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Physicists Discover Superfluid Black Holes -- What Do They Do?

Feb 08, 2017 10:50 AM EST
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Physicists have just simulated a "superfluid" black hole that acts like liquid helium. This adds yet another strange dimension to the already odd phenomenon of black holes.

If these simulations are correct, then the existence of a black hole in another universe that acts like liquid helium is a possibility. These are black holes that can climb walls and flow uphill. This is a result of physicists modeling a theoretical black hole that behaves in a way that is mathematically identical to liquid helium when it enters a superfluid state. The said liquid black hole is so strange that even our universe may not support it.

According to New Scientist, Robert Mann from the University of Waterloo in Canada said the conditions may be possible anywhere else but our own universe. However, superfluids were way crazier before that.

In a report from Science Alert, superfluids are incredible rare substances that have zero viscosity. It can flow without any loss of kinetic energy. This property alone, which is bizarre enough, leads to all kinds of behaviors: flowing upwards against gravity or fit into spaces to molecule-sized spaces. Superfluids even conduct electricity with no resistance.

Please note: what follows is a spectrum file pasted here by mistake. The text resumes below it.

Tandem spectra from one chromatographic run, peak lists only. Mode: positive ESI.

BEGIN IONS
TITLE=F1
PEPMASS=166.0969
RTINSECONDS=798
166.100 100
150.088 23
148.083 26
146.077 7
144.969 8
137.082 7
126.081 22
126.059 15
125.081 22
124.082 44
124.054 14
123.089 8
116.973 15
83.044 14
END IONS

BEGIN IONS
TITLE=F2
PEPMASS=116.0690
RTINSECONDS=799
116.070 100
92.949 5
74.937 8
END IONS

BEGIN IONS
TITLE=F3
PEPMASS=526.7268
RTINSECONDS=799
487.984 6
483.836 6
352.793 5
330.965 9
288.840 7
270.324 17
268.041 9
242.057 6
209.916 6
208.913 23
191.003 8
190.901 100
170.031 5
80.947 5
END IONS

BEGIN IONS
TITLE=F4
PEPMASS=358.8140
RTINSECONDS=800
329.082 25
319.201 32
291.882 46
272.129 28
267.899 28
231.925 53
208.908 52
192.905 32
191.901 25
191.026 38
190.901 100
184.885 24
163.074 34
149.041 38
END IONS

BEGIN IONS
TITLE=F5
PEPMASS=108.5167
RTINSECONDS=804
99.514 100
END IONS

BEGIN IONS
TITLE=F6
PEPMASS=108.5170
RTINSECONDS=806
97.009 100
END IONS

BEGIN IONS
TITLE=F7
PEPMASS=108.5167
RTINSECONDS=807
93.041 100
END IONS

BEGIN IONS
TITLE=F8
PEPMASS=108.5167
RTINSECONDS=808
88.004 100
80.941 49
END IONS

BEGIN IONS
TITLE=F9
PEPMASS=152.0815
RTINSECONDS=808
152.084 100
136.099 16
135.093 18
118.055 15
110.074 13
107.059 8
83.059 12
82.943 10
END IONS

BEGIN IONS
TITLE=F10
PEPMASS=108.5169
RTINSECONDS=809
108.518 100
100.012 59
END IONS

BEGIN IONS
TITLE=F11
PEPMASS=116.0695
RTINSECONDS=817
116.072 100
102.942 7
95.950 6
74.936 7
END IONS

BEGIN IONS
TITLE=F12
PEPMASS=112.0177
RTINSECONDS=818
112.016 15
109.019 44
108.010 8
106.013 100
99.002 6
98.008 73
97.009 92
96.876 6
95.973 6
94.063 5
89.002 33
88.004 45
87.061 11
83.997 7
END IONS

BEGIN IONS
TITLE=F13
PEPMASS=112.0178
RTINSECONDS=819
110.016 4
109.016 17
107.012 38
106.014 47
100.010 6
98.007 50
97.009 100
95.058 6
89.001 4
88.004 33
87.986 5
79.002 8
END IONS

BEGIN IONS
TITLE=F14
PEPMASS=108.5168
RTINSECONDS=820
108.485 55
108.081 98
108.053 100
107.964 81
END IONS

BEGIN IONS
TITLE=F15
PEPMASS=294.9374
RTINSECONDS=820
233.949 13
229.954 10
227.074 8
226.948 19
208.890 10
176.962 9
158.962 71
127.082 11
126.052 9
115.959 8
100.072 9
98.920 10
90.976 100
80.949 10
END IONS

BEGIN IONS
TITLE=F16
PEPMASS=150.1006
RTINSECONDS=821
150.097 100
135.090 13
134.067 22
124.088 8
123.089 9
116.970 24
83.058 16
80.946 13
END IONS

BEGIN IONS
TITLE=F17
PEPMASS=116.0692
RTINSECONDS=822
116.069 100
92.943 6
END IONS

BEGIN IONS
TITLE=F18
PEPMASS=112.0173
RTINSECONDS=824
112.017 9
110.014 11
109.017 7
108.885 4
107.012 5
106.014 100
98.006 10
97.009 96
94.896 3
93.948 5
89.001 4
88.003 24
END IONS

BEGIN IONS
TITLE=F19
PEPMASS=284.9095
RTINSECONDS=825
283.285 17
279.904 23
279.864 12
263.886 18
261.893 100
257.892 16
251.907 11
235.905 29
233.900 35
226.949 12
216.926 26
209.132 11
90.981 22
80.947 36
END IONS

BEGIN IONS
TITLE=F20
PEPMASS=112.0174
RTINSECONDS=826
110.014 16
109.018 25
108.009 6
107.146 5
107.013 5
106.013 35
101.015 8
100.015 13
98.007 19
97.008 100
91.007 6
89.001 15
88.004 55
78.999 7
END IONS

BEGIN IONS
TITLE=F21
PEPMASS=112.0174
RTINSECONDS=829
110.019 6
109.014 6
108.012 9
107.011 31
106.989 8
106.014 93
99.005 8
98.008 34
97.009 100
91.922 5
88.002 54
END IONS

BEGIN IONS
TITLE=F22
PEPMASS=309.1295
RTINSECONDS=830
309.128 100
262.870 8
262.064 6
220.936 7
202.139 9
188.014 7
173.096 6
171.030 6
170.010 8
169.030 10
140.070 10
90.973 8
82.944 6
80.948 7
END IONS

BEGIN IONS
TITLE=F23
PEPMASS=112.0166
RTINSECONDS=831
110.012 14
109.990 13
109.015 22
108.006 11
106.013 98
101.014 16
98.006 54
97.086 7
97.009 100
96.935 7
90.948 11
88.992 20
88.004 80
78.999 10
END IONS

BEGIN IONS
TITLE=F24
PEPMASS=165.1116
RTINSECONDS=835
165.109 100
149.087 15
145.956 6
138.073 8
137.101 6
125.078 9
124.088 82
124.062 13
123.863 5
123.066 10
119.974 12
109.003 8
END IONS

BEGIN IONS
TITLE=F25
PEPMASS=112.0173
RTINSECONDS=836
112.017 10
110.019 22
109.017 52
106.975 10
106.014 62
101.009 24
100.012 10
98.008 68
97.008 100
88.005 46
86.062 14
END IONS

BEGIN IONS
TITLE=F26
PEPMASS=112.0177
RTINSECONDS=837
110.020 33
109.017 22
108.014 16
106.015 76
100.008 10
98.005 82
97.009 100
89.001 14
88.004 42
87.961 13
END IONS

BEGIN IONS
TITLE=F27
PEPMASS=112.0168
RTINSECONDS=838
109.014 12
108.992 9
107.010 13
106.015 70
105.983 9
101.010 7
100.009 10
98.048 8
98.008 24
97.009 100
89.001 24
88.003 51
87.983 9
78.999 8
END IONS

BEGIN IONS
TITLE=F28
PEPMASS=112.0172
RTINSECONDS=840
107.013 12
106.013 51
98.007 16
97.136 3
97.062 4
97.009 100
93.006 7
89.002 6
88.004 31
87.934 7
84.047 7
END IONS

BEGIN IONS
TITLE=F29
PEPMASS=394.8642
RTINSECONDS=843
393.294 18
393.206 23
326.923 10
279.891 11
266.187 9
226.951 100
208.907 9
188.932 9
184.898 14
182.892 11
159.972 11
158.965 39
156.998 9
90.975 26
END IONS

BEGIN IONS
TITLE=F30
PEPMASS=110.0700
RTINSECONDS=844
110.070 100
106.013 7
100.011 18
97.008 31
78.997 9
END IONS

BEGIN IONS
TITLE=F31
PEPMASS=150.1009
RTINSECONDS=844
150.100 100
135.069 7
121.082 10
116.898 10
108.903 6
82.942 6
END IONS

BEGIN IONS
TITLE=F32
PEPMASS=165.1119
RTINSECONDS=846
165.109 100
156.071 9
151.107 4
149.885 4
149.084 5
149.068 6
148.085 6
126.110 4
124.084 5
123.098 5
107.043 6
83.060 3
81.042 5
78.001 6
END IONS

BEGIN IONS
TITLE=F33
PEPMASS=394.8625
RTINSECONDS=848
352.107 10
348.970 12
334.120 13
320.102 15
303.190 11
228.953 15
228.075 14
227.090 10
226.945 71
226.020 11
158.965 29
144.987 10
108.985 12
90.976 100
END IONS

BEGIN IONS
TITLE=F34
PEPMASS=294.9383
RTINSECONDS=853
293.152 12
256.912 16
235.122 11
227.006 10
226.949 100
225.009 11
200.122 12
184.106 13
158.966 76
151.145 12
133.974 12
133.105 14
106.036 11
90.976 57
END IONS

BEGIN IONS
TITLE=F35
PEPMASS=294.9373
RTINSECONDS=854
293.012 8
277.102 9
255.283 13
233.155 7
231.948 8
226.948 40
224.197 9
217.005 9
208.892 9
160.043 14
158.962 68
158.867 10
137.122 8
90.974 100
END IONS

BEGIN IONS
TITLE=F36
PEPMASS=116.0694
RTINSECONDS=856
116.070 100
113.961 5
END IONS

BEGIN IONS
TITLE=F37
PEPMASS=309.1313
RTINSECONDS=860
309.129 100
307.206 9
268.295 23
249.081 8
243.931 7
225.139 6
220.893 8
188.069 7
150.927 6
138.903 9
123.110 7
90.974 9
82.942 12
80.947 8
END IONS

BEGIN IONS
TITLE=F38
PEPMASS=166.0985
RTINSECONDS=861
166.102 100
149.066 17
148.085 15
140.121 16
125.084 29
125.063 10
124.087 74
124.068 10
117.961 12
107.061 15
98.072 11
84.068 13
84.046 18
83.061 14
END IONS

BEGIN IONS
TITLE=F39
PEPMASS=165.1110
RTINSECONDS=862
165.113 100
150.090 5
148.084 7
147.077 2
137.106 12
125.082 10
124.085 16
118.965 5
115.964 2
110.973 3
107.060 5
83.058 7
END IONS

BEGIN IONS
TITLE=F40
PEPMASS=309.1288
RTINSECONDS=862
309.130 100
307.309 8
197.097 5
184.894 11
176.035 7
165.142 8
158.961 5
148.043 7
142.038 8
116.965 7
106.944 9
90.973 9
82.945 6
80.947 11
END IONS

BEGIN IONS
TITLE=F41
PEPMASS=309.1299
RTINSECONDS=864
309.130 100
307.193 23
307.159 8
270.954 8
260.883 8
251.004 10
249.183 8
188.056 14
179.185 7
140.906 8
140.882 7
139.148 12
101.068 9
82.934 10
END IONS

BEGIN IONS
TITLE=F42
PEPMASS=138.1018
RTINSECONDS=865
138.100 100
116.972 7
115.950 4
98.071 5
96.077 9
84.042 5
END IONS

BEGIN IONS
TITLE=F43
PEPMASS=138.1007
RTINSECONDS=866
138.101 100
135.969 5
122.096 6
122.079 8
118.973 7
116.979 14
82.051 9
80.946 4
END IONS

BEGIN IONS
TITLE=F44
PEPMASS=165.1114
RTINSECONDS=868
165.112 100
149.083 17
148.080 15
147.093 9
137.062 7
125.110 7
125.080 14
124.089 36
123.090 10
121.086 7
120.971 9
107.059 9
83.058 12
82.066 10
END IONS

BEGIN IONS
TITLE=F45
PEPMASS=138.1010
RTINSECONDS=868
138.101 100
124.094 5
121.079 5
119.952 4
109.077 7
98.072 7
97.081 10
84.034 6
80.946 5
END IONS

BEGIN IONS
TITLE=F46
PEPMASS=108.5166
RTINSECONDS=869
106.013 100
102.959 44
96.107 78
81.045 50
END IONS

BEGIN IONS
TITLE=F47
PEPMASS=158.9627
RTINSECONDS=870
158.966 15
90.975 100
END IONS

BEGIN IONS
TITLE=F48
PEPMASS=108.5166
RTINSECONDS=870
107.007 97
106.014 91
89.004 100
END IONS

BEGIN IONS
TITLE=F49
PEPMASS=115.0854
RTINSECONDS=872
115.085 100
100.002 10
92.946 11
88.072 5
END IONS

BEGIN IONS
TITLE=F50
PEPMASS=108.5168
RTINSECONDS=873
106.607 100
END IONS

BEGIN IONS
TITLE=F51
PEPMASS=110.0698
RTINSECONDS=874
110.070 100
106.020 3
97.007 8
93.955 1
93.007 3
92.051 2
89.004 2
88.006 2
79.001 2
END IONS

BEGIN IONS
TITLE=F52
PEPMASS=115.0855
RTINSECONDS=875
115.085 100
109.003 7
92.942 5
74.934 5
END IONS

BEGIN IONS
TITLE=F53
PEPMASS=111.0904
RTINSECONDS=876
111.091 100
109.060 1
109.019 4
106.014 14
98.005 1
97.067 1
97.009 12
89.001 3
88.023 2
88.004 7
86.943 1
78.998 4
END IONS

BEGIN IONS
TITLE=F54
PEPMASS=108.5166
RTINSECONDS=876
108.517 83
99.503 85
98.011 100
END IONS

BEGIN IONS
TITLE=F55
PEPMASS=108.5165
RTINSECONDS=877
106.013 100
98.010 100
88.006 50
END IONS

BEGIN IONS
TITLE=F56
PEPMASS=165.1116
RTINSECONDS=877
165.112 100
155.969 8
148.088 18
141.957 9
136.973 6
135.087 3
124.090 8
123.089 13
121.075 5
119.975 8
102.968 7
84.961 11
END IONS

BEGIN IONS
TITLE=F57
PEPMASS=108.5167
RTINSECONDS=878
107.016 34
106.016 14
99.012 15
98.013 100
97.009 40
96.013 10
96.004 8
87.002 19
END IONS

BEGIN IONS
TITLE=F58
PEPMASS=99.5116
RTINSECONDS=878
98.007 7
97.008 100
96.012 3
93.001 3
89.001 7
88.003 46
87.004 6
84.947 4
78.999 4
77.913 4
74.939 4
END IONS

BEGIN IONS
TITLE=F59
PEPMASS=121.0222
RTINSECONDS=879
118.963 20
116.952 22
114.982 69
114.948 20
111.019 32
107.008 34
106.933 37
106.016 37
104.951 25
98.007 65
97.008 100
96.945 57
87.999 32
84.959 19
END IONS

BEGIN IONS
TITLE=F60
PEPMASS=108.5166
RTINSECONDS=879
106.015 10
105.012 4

Scientific American notes that cooling helium a few degrees before its boiling point will help it transition into a superfluid state. It even does the opposite of remaining motionless in a moving container, but getting it to spin in a motionless container allows it to spin forever. Superfluids have been extremely hard to identify in nature, but scientists know it's in two isotopes of helium (helium-3 and helium-4) when liquified by cooling to cryogenic temperatures.

Mann and his team observed the said behavior when they simulated a specific type of black hole -- the anti-de-Sitter -- under the conditions of Lovelock gravity. This is the kind of gravity that coincides with the fifth, sixth and seventh dimensions based on Einstien's concept of gravity. Sticking a black hole in these dimensions turns it into a superfluid.

This gives scientists an opportunity to explore the properties of superfluids without needing to produce samples, which can lead to manipulating zero-resistance energy. It may even allow them to figure out how our universe behave under certain conditions.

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